There is a likelihood that a businesses facing bankruptcy has net operating losses (NOLs). These NOLs might be available to offset taxable income in not only current and future years but also past years to a limited extent. Understanding the value of the NOLs is relevant to a feasibility analysis in confirming a chapter 11 plan. In addition, under stock sales, the NOLs might be able to be transferred to the purchaser. You should consult with a tax expert to determine the impact NOLs have on your business and specific goals you seek to accomplish.
In de la Pena Stettner v. Smith (In re IFS Financial Corp.), the US Court of Appeals for the Fifth Circuit affirmed that a chapter 7 debtor’s control over certain bank accounts was sufficient to to establish de facto ownership. Accordingly, the accounts were considered ‘property of the estate.’ A summary of the opinion and copy of opinion can be found here.
Lawyers and courts often make reference to the “joint defense privilege,” “common interest rule,” and other similar variations. These references are to the rule of evidence that, in certain instances, allows parties and their lawyers to assert an attorney client privilege for communications with other parties and lawyers that share a similar, common interest in litigation. On June 29, 2012, the Texas Supreme Court issued an opinion in In re XL Specialty Ins. Co., 373 S.W.3d 46 (Tex. 2012) that discusses the extension of the privilege and articulates a more precise term as being the “allied litigant doctrine.” The case provides some guidance as to whether a Texas state court applying Texas Rules of Evidence might determine communications fall or not within the allied litigant doctrine. The opinion can be read here.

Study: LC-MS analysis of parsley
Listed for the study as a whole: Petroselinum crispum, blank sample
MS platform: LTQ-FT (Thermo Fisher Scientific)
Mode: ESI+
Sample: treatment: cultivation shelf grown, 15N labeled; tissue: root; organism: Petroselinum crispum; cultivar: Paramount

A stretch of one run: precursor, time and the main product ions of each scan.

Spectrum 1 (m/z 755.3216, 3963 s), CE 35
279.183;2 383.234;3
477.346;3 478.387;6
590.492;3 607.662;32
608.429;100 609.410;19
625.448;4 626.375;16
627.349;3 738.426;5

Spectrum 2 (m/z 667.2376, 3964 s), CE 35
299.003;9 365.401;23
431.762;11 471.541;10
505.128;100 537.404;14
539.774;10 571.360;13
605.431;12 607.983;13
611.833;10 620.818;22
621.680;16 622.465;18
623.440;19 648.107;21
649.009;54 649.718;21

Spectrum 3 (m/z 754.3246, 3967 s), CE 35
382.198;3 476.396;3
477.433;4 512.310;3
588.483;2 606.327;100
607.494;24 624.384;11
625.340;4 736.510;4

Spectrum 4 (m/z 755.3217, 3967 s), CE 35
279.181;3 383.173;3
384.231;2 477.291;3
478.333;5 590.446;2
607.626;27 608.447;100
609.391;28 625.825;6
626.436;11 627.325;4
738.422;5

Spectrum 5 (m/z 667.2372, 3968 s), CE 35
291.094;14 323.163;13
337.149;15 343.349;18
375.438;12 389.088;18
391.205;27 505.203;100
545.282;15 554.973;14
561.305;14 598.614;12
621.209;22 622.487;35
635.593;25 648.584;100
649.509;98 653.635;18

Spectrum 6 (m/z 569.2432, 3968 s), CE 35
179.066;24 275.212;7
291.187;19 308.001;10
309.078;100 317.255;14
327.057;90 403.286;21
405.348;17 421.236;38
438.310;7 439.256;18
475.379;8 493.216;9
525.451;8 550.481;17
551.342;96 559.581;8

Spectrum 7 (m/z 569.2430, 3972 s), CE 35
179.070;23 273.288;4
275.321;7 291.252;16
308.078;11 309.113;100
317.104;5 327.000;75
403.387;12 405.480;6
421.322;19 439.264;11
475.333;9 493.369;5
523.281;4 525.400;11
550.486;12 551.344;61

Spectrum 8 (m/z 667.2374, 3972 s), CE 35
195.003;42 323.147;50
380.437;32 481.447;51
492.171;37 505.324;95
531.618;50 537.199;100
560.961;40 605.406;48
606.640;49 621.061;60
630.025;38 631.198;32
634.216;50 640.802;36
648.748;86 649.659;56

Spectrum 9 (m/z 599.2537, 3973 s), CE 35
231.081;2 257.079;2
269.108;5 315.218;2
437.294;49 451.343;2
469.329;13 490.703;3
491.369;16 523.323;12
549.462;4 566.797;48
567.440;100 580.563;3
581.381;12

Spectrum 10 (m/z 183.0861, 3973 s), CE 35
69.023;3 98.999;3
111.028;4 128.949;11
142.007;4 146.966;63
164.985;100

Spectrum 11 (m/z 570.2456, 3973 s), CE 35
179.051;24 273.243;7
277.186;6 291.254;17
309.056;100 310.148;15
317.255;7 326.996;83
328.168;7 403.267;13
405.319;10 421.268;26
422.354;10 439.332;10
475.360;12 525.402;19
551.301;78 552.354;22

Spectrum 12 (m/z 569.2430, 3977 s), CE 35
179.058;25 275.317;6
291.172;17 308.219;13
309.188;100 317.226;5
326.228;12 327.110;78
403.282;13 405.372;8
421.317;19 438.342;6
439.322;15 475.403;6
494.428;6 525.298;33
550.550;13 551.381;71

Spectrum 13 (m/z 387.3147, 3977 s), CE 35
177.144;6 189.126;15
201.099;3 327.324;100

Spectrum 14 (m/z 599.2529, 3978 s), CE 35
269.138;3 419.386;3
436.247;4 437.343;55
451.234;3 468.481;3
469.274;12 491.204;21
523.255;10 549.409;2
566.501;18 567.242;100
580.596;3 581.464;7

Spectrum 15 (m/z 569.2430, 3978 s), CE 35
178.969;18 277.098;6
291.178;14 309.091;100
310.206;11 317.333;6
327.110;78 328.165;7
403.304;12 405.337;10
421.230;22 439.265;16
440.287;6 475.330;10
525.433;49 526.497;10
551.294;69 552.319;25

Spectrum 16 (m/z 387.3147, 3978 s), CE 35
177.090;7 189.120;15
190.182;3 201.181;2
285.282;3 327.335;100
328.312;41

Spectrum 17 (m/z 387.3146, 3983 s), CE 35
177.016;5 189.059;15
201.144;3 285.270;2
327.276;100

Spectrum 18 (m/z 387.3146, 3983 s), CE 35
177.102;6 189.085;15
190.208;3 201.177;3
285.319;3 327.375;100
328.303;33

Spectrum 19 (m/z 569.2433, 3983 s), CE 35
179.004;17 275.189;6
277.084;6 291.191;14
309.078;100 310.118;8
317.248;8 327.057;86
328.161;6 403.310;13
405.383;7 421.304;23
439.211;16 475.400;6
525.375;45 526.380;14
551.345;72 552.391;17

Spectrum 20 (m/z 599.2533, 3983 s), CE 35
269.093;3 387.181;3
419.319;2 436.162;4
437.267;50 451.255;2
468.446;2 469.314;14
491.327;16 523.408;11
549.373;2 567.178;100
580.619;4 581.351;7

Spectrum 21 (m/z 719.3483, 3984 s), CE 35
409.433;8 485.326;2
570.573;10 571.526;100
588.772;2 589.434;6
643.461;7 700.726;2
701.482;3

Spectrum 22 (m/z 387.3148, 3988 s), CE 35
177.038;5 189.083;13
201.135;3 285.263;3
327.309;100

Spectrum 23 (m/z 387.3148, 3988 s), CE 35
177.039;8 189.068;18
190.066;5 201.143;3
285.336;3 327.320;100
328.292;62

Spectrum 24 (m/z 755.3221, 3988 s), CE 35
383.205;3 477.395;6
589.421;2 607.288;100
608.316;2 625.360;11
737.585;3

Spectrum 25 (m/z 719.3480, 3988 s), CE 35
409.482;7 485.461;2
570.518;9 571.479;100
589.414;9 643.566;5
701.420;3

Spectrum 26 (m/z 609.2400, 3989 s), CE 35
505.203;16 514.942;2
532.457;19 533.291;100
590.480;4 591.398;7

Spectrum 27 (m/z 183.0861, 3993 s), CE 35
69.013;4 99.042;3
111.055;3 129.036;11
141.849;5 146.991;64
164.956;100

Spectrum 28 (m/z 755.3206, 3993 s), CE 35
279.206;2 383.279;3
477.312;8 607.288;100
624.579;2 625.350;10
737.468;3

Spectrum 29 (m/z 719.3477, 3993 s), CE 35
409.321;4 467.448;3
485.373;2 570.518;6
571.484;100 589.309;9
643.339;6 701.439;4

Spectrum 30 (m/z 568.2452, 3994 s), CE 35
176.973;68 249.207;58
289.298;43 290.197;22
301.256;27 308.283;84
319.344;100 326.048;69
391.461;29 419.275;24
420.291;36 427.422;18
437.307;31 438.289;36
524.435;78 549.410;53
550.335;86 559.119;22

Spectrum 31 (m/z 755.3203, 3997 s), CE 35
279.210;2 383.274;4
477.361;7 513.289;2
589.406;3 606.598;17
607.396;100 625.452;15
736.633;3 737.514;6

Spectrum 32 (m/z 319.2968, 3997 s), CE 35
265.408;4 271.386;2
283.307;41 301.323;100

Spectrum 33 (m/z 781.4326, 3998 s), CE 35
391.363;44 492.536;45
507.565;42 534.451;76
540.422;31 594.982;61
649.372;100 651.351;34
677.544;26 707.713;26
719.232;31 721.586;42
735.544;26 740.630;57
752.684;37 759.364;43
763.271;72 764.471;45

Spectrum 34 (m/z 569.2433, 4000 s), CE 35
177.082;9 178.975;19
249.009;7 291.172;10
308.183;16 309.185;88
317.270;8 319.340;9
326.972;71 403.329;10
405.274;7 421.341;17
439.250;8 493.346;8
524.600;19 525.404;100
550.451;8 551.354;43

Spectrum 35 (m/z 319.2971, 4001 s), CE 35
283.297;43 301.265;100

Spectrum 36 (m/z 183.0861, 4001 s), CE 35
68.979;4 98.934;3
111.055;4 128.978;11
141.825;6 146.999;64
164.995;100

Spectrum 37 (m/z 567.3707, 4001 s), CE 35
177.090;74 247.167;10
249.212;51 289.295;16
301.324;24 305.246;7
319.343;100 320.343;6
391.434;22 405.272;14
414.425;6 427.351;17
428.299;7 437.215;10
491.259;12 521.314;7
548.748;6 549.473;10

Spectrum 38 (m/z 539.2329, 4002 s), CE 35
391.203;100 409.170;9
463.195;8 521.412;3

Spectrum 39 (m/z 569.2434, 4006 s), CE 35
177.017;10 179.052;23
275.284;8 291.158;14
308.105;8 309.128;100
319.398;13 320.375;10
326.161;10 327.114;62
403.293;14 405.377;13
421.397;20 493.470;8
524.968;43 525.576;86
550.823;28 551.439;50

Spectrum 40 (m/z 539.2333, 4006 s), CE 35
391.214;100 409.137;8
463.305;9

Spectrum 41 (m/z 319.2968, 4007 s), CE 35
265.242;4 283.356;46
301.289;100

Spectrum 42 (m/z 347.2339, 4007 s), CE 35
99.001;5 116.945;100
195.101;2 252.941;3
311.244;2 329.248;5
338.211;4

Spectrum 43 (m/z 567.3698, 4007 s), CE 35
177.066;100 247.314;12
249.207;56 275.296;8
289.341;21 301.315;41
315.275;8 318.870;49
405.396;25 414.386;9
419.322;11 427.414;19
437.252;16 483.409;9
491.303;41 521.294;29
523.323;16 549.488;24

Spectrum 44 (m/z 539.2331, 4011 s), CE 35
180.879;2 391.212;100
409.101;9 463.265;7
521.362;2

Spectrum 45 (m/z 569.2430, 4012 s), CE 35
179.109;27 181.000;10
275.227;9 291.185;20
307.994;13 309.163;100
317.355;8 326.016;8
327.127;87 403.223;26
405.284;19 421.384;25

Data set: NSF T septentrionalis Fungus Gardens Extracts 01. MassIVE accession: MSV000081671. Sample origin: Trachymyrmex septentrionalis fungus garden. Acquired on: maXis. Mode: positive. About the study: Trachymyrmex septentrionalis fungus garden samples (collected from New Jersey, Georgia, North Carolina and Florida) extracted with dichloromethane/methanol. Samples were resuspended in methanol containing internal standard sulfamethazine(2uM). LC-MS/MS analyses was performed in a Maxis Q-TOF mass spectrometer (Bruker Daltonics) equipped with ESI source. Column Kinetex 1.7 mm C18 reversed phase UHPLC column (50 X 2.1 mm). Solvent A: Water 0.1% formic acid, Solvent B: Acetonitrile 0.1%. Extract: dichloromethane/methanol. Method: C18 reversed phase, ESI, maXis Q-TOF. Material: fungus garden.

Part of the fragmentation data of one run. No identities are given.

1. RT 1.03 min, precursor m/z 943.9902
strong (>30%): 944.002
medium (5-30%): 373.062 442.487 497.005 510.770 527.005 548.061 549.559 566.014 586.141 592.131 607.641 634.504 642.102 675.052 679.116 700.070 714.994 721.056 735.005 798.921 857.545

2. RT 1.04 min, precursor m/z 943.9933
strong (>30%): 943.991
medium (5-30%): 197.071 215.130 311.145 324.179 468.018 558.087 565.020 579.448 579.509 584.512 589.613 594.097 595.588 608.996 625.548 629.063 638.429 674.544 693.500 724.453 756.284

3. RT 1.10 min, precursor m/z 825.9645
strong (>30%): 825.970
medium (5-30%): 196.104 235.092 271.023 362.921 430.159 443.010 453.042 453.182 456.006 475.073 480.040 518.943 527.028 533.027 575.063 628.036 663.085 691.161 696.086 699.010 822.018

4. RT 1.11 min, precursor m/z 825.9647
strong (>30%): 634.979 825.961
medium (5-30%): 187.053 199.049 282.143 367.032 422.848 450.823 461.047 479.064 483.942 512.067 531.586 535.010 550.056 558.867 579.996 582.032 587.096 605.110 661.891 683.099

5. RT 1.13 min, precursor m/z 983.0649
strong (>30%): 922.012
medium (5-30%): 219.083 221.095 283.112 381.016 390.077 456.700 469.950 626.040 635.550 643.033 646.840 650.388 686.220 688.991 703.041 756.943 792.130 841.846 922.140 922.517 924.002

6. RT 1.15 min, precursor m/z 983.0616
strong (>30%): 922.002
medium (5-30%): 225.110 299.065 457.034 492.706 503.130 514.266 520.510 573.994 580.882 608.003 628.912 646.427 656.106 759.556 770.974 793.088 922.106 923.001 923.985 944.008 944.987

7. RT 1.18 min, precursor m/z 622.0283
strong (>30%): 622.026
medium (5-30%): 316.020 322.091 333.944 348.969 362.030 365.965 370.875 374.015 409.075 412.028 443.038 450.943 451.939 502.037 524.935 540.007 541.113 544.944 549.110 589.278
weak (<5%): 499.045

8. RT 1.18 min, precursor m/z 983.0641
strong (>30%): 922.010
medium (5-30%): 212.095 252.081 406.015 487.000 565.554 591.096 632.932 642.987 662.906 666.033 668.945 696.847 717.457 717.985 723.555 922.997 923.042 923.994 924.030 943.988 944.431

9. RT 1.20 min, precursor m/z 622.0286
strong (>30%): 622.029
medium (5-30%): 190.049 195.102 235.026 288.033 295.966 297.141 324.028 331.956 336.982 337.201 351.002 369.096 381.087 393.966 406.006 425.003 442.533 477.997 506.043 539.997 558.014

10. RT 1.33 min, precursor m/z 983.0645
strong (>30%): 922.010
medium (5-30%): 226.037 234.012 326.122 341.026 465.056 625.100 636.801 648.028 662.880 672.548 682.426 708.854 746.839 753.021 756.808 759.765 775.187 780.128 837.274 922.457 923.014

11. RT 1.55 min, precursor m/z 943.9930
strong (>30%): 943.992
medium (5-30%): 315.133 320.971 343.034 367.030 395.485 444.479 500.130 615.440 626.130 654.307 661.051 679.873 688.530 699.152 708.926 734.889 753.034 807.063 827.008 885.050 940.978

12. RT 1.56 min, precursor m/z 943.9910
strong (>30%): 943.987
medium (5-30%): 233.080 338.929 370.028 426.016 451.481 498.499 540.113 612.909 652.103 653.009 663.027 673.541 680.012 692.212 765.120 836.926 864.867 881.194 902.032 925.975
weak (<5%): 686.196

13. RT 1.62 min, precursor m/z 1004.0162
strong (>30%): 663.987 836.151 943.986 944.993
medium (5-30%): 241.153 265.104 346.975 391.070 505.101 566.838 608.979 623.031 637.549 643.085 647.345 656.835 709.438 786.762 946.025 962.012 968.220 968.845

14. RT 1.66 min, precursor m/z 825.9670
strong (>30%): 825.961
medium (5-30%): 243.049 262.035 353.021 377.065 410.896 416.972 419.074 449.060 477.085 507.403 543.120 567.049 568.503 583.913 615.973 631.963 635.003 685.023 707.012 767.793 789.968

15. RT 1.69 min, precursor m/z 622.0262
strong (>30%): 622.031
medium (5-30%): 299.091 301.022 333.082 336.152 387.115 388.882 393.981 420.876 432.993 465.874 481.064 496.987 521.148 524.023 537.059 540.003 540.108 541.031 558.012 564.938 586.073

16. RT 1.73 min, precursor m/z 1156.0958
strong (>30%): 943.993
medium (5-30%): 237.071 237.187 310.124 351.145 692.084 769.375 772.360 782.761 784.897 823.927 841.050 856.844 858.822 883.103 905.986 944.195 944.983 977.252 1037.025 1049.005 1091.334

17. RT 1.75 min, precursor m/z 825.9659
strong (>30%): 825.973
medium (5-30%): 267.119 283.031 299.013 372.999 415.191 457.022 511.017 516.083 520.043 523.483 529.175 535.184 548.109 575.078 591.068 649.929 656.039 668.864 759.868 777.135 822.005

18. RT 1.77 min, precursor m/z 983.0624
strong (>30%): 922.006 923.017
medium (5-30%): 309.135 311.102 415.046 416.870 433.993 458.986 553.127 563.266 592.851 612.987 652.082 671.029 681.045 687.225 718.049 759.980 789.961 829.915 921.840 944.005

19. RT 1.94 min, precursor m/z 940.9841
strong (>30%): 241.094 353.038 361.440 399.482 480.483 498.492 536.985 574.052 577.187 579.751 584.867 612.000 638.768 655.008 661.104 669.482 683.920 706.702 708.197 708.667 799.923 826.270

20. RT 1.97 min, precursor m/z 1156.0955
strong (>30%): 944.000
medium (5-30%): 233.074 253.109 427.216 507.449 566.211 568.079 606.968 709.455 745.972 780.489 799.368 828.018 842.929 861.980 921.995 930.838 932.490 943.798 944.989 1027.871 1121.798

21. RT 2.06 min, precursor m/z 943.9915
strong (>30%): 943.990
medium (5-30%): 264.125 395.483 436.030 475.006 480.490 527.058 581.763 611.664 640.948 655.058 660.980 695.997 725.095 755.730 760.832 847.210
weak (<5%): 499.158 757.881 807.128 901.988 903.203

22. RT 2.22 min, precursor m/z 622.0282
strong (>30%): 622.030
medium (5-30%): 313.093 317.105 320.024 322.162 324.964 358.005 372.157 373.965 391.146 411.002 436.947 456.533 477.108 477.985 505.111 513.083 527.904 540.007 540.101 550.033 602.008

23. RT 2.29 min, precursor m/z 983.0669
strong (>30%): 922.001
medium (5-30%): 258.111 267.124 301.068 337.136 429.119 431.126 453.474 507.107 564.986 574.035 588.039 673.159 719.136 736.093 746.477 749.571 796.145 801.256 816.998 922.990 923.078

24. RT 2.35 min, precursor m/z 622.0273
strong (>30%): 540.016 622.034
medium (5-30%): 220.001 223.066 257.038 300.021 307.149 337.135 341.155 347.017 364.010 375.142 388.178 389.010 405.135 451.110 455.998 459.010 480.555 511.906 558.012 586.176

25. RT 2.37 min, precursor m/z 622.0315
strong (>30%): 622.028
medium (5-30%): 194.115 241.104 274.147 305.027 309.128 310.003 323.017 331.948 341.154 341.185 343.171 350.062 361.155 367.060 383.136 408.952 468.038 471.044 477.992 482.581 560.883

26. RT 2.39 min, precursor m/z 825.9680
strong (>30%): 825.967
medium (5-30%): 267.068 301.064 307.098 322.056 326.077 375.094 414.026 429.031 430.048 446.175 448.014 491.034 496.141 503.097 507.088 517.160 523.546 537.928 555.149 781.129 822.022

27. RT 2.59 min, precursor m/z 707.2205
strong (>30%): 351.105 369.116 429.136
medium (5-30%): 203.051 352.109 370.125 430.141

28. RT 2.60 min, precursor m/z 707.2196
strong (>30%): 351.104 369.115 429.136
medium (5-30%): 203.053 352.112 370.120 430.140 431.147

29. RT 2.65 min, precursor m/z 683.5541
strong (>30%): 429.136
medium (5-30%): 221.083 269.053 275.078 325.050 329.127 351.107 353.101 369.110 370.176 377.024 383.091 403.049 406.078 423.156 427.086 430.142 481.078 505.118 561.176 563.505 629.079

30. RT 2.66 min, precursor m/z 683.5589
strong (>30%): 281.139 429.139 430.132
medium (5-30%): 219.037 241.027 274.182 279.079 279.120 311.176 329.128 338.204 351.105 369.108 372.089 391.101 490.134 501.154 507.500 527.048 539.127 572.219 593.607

Unlike most bankruptcy lawyers, you probably do not walk around with a Bankruptcy Code and Rules in your back pocket. The American Bankruptcy Institute has a valuable resource for accessing the Bankruptcy Code and Rules interactively online at http://law.abi.org/
Many people, including lawyers, believe that obtaining a judgment is a great success. It is, however, collecting on the judgment is the true measure of success. Collecting on a judgment requires an understanding of the legal tools and remedies that might be available for you (including but not limited to tools and remedies such as post-judgment discovery, garnishment, execution, charging order, receivership, or involuntary bankruptcy) and an analysis of what is most effective and cost efficient given your particular circumstances. Give us a call or send us an email to find out if we can help you.